Once the protective covering is burned off, the mantle becomes
very fragile and can be destroyed by tilting or jarring the lamp. Handle
a lamp with a mantle gently and don't tilt it. The gallery,
mantle and chimney get handled as a single unit to protect
New mantles should be stored in a dry location. Storage in a damp
humid area will make the mantle more fragile and usually leads
to shortened mantle life.
When installing a new chimney on a gallery make sure it stands
square and that Lox-On bottom threads are not distorted. Lox-On
galleries manufactured in China during most of the 1990's are
poor quality. Many sit at an angle or have poorly made
threads. The newer chimneys are of much higher quality
as are the older ones. The poor quality Chinese chimneys
I have personally come across came in brown boxes with black
All the chimneys I have come across that had poorly formed bases
have all come in this style box. I'm not saying they are all
bad I'm just suggesting that you look closely and test fit
it on a gallery before purchase.
Brass and glass expand at a
different rate and a tight chimney can crack under use. Sometimes
the Lox-On gallery mounting tabs need to be bent slightly to
achieve a fit with a chimney. A little loose is good,
a tight fit is asking for a crack. This is not an issue with
heelless chimney galleries as the fingers move with the glass
Sometimes the fingers on heelless chimney galleries
(models 1-11, some #23 & 23A) get spread out too far to get a
good clamp on the chimney. A way to safely bring them closer
together is to wrap your thumb and longest finger around as many
gallery fingers as you can and gently squeeze to bring the gallery
fingers towards the centre. Repeat until you have gone
all the way around the gallery & test fit the chimney. You
want a firm fit. Repeat the squeeze as needed. Using
tools to bend individual gallery finger inwards can cause a finger
to break off or crack. Gently does it.
Lighting the lamp:
the shade if fitted. Remove the gallery, chimney and mantle as one assembly.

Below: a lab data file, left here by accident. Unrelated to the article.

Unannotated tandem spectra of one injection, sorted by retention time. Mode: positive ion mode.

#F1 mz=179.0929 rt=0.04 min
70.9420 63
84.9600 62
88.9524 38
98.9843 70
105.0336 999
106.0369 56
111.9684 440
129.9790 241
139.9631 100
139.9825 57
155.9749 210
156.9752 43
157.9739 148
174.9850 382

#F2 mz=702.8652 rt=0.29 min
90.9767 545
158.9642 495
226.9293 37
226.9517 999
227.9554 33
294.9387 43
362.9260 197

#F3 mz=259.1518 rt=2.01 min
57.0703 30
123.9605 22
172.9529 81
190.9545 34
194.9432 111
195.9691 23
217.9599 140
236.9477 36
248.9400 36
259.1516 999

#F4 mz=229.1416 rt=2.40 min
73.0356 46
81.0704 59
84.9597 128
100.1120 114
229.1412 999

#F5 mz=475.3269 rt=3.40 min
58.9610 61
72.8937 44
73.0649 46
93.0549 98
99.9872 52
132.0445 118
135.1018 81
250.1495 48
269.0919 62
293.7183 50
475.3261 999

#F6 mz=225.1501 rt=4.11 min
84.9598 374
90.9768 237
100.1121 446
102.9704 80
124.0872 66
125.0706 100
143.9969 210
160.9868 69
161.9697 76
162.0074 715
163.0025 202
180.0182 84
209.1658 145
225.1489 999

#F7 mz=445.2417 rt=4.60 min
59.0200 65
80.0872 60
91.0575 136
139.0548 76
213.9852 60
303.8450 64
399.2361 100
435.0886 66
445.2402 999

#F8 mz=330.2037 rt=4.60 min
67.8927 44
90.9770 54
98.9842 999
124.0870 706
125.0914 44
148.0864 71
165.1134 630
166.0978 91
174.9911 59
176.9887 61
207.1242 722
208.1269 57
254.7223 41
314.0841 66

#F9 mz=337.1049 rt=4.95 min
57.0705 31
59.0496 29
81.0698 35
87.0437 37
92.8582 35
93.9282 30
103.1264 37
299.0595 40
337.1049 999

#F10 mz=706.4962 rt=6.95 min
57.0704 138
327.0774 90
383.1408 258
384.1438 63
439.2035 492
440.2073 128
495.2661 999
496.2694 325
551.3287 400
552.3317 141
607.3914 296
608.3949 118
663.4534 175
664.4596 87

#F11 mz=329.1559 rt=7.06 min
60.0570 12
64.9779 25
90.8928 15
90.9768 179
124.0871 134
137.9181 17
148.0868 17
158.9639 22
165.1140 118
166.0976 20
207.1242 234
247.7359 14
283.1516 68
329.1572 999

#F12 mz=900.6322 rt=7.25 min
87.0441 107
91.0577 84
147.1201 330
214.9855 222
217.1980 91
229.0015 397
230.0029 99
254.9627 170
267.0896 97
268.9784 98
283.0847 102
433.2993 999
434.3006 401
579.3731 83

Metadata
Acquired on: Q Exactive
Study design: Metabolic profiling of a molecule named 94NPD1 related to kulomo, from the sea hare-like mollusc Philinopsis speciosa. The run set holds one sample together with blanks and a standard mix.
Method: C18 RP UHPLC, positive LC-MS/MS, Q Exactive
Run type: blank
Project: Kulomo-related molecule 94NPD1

Adjust the wick until it sticks out of the outer wick tube by
1/8th inch. Light the wick without physically touching
the match to the wick. Wait until the flame has spread
completely around the wick and is burning evenly. Gently
replace the gallery, making sure that it is down and locked into
it is not, the air flow will be wrong and you will not
even blue flame. The gallery gets too hot to touch
fairly quickly. Remember
easy does it to keep from jarring the mantle.
Once the gallery is fitted over the burning wick, adjust the
wick until about half the mantle is glowing and sit back for
a while. The
lamp needs to reach its operating temperature before turning
As the burner heats up the airflow increases. As the kerosene
heats up it gets wicked up faster. All this means that
the mantle will get brighter by itself as the lamp and kerosene
heats up. Turn the wick up high before the lamp temperature
equalizes and the flame will continue to get higher on its own
until a yellow sooty flame bursts out on the outer edge of
the mantle. You should let side draft lamps sit for at
least 15 minutes, then adjust it until the mantle is about 3/4
a centre draft lamp weight about half an hour. With the
flame turned up the lamp will get hotter and the kerosene warmer. Over
time the mantle will creep up to full bright. Most people
get into trouble by turning the mantle up to full bright too